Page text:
Blue Flower

in Heraldry, something added to a Coat-Armour to diminish its proper Value and Dignity, and note some dishonourable Action, or Stain in the Character of the Person who bears it. See ARMS.

'Tis a little controverted among Authors, whether Heraldry allows of any such thing as regular Abatements. Leigh and Guillim, without any Scruple as to their Reality, give us several Kinds.
Abatements, according to the last of those Writers, are either made by Reversion or Diminution.

Reversion is either turning the whole Escutcheon upside-down or the adding another Escutcheon, inverted, in the former.

Diminution, is the blemishing any part by adding a Stain, or Mark of Diminution : Such are a Delf, a Point Dexter, a Point Champaign, a Plain Point, a Goar Sinister, and a Gusset. See each under its proper Article, DELF, POINT DEXTER, GOAR, GUSSET, &c.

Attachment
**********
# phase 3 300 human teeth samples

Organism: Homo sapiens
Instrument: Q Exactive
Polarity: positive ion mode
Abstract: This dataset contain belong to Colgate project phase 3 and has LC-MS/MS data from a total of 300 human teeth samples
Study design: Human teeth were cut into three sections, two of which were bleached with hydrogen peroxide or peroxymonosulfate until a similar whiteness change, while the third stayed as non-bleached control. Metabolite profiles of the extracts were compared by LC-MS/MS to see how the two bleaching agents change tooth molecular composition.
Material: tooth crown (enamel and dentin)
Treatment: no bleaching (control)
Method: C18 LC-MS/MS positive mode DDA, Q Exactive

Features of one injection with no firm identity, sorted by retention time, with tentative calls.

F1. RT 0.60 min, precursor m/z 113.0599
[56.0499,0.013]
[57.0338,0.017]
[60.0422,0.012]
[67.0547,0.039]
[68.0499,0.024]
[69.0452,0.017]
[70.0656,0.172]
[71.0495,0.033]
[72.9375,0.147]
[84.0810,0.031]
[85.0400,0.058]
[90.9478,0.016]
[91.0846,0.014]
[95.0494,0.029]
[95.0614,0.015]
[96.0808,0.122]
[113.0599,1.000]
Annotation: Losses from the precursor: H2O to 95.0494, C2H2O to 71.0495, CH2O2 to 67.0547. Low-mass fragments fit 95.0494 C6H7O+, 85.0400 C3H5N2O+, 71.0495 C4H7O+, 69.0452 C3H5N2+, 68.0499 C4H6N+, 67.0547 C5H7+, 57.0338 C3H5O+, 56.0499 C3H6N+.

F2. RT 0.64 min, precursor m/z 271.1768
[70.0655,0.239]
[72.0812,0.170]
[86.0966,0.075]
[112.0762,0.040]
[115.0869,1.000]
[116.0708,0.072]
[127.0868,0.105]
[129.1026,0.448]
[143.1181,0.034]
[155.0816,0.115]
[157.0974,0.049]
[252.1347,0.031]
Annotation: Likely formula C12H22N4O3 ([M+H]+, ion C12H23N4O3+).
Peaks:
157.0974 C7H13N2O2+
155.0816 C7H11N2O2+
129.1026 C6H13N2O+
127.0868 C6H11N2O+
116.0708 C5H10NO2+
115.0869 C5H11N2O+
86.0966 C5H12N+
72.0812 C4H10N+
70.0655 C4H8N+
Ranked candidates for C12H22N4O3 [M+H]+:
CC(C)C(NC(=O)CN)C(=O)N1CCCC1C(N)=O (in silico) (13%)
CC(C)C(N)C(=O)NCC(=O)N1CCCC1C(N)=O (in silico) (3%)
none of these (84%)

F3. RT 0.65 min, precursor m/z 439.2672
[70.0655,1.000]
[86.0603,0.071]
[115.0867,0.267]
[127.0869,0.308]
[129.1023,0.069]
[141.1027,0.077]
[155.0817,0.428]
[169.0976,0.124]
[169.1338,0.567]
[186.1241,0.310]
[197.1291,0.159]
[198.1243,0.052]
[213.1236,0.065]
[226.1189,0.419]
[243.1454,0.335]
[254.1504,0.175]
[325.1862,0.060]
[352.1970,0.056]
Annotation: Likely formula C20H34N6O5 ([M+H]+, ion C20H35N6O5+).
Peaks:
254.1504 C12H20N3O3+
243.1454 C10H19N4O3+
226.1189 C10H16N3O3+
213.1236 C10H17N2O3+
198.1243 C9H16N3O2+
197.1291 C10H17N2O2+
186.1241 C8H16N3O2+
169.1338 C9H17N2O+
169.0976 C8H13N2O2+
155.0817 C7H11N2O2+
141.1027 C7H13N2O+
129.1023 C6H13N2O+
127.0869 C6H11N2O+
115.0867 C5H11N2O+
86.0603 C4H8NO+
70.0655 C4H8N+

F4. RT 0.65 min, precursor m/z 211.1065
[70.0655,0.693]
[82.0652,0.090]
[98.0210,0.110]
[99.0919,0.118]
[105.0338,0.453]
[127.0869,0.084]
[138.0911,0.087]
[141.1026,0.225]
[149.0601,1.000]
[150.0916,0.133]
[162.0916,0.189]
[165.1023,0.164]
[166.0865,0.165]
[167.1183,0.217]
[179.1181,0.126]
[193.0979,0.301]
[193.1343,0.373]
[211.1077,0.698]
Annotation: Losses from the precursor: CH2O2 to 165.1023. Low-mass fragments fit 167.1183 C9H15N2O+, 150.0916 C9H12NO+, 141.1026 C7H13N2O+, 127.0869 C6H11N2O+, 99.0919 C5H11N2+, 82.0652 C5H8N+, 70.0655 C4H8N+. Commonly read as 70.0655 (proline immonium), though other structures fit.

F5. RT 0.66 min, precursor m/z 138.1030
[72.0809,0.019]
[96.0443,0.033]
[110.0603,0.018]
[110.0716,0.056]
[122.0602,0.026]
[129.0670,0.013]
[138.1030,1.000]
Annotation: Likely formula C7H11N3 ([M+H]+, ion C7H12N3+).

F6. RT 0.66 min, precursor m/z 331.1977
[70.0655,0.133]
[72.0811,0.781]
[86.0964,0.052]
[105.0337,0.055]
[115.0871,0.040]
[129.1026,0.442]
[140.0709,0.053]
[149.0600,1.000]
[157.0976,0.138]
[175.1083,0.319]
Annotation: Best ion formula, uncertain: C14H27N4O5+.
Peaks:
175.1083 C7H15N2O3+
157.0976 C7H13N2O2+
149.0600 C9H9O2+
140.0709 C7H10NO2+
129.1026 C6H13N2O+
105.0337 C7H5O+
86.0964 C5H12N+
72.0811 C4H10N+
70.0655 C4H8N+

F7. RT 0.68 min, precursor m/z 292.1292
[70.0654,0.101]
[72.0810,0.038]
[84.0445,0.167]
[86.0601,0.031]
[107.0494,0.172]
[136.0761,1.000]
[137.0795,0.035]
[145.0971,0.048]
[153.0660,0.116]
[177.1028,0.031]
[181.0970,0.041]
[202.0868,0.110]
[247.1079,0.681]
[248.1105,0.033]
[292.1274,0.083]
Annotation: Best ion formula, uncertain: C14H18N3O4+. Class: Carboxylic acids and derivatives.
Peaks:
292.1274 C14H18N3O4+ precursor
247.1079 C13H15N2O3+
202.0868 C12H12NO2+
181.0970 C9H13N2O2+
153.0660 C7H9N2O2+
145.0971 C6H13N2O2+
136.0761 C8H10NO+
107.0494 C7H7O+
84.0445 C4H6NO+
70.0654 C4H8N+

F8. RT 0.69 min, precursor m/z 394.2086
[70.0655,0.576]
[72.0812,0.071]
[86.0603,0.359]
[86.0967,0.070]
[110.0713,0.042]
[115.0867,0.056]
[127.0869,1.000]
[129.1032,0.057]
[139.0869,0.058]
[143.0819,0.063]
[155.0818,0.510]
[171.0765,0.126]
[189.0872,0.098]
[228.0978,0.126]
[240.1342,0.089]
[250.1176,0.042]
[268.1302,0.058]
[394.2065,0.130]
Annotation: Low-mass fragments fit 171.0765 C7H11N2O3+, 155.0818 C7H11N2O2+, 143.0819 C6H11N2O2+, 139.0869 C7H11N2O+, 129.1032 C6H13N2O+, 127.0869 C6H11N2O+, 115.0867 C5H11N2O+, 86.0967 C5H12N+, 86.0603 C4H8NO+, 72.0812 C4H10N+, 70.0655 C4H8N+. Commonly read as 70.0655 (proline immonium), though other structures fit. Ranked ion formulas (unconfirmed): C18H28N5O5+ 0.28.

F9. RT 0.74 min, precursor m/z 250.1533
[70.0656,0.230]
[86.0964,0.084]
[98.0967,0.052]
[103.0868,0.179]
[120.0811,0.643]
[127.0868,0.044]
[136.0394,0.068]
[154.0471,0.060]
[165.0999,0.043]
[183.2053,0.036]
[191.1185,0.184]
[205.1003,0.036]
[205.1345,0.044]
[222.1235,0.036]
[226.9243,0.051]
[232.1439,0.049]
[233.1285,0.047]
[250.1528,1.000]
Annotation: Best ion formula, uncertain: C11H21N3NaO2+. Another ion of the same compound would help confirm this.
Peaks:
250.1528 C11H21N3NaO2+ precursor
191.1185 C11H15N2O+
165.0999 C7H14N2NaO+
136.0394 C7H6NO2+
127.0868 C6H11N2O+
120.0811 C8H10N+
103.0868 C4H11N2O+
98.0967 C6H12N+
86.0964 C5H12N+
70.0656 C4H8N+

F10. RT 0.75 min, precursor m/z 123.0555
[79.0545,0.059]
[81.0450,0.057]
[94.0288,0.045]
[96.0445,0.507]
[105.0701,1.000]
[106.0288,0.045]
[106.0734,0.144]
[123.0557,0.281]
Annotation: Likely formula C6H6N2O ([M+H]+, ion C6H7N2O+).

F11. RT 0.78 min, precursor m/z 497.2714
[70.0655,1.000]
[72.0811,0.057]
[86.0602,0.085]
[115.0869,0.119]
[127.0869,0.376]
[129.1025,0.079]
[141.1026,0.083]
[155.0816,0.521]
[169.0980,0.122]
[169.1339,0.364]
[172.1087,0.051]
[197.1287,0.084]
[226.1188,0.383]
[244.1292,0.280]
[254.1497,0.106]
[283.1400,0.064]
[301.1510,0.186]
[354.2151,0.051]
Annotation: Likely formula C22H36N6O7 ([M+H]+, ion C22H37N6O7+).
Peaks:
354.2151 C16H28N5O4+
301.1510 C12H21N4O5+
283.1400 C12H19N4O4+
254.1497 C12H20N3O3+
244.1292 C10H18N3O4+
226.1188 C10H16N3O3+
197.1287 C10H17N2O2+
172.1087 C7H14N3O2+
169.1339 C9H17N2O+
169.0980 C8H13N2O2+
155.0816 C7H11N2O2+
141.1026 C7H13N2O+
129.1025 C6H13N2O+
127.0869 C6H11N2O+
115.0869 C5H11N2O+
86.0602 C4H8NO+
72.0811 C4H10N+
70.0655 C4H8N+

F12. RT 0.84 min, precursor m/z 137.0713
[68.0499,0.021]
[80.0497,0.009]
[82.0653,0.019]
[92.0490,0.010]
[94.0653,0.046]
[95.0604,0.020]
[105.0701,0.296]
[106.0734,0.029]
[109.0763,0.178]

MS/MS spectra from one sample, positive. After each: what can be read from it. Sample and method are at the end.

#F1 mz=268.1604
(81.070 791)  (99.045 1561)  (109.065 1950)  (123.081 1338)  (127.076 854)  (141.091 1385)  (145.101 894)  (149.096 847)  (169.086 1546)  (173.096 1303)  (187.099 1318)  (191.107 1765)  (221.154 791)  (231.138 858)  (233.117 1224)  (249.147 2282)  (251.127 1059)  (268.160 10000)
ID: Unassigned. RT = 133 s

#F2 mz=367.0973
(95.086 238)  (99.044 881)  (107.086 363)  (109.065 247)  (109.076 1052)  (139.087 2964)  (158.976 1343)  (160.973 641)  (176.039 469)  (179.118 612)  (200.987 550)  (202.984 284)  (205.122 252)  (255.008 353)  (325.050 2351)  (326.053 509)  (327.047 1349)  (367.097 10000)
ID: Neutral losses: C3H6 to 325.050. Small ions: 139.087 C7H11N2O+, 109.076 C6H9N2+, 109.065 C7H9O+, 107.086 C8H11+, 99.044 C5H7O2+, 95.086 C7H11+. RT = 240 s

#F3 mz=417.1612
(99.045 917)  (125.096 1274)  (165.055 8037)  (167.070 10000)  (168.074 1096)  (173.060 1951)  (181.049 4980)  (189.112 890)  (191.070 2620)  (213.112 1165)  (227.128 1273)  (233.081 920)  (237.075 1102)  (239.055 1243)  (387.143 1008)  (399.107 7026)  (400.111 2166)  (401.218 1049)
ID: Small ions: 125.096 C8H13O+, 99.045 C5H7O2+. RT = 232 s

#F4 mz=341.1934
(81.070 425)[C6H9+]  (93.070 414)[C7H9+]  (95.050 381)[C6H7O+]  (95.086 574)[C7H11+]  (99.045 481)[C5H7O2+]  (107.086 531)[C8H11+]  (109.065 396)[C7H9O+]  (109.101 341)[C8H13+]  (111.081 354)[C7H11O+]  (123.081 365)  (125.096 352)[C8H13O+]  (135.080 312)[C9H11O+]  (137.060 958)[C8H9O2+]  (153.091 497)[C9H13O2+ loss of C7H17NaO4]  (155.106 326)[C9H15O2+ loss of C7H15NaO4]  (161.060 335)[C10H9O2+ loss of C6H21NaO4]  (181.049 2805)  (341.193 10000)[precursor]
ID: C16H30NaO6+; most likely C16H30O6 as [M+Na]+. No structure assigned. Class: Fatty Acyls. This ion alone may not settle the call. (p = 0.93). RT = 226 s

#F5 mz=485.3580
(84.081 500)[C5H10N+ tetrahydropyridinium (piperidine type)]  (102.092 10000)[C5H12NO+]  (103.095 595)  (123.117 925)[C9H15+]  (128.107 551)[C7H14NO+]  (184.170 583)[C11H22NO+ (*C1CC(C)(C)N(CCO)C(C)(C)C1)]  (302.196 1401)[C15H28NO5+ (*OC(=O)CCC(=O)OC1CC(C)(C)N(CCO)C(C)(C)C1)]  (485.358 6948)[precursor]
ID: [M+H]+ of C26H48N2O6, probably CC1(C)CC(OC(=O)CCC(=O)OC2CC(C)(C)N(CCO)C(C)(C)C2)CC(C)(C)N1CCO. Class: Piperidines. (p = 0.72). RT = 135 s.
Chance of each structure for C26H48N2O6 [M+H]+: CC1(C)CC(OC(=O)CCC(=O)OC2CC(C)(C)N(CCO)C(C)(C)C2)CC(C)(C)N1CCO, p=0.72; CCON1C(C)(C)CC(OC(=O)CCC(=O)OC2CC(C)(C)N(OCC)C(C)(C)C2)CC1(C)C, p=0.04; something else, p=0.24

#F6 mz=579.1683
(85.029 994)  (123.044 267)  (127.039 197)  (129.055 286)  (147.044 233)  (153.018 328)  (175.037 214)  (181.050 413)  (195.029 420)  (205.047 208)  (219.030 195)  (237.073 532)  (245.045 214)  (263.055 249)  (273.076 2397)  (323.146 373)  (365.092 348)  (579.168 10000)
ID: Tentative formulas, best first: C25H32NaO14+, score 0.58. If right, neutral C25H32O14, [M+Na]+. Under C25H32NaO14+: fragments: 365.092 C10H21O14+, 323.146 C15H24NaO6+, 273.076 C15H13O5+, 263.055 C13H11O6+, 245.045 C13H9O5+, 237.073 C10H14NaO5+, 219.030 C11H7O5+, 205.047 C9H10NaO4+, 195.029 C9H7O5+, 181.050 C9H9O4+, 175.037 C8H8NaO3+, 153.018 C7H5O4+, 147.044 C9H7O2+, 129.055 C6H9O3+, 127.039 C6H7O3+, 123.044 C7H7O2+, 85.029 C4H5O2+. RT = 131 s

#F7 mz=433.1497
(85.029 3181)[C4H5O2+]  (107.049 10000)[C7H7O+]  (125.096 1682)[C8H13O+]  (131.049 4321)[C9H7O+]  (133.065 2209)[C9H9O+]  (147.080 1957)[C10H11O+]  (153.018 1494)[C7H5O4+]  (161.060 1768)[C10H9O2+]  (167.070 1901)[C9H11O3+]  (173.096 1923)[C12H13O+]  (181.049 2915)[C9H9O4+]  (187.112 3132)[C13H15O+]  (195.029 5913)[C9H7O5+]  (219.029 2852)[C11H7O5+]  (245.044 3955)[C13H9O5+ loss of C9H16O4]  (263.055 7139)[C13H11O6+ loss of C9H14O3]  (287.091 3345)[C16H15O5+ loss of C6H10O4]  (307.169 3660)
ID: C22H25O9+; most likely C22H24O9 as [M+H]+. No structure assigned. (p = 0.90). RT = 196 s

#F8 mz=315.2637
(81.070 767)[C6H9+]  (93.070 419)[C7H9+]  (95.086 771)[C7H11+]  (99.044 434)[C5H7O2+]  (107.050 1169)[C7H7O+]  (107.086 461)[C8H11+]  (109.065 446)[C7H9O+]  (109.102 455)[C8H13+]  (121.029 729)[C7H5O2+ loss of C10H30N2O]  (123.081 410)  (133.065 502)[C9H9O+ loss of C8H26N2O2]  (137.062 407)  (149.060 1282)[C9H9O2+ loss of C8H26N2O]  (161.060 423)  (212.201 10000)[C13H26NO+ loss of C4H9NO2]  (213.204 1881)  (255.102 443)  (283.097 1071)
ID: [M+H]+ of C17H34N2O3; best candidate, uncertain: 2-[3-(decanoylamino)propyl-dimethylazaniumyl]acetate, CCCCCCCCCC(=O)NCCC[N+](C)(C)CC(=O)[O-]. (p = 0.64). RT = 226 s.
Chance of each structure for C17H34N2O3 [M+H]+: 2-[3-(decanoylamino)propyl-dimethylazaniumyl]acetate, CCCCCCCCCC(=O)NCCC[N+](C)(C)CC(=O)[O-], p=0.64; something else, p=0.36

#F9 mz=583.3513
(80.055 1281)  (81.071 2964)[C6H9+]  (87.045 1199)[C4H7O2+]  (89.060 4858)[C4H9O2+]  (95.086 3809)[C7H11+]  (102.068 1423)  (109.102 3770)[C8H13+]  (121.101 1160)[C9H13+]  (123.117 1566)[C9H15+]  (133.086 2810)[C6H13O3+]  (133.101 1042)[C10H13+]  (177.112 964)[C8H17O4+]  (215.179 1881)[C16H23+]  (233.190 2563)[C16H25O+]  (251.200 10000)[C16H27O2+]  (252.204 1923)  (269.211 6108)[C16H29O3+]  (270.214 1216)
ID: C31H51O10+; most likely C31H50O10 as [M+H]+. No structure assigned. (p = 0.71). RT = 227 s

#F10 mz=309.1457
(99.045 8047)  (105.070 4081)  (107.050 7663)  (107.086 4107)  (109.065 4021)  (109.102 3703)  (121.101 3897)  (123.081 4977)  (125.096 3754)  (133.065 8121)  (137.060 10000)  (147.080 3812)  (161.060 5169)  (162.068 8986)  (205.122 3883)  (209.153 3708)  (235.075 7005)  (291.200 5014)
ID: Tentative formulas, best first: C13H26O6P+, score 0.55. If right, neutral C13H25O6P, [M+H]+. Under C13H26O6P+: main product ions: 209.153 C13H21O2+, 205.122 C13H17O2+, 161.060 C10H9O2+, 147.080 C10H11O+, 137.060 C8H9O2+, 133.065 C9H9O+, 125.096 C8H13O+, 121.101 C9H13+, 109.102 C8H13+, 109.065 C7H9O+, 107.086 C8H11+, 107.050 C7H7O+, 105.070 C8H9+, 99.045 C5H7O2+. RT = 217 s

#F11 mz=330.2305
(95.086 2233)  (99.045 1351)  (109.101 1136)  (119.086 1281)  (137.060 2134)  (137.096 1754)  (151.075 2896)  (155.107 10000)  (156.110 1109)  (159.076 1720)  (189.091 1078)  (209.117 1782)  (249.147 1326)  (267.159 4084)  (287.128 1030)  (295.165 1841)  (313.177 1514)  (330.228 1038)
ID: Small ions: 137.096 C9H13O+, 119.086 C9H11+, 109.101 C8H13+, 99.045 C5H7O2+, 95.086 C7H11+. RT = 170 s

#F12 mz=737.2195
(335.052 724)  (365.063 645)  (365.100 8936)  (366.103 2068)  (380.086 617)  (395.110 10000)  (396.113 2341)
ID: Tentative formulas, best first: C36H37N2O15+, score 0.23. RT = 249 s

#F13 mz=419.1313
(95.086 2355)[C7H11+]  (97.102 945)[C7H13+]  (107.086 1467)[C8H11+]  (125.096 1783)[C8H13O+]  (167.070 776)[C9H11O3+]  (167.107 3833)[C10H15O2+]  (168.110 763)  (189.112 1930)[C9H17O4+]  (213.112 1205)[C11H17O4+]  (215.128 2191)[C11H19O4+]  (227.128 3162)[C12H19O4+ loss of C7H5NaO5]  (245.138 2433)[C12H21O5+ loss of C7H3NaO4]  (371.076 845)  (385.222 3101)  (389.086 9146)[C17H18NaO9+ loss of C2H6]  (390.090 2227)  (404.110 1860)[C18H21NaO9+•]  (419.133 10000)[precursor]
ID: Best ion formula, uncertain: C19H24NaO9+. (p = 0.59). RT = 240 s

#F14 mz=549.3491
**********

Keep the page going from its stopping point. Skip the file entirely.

It may be added, that these Marks must always be either Tawny, or Murrey; otherwise, instead of Diminutions, they become Additions of Honour. See TAWNY, MURREY, &c.

The last Editor of Guillim discards the whole Notion of Abatements, as a Chimera. He alledges, that no one Instance is to be met withal of such Bearing ; and that it implies a Contradiction to suppose it. Arms, being Insignia Nobilitatis & Honoris, cannot admit of any Mark of Infamy, without ceasing to be Arms, and becoming Badges of Disgrace ; which all would covet to lay aside. Add, that as no hereditary Honour can be actually diminishi'd ; so neither can the Marks thereof. Both, indeed, may be forfeited ; as in the Case of Treason, where the Escutcheon is totally revers'd, to intimate a total Suppression of the Honour.

Some Instances, however, are produc'd to the contrary by Colombiere, and others. But these, tho they may shew some extraordinary Resentments of Princes for Offences committed in their Presence, do not amount to a Proof of such Custom or Practice ; much less authorize the Being of particular Badges in the Hands of inferior Officers, as Kings at Arms.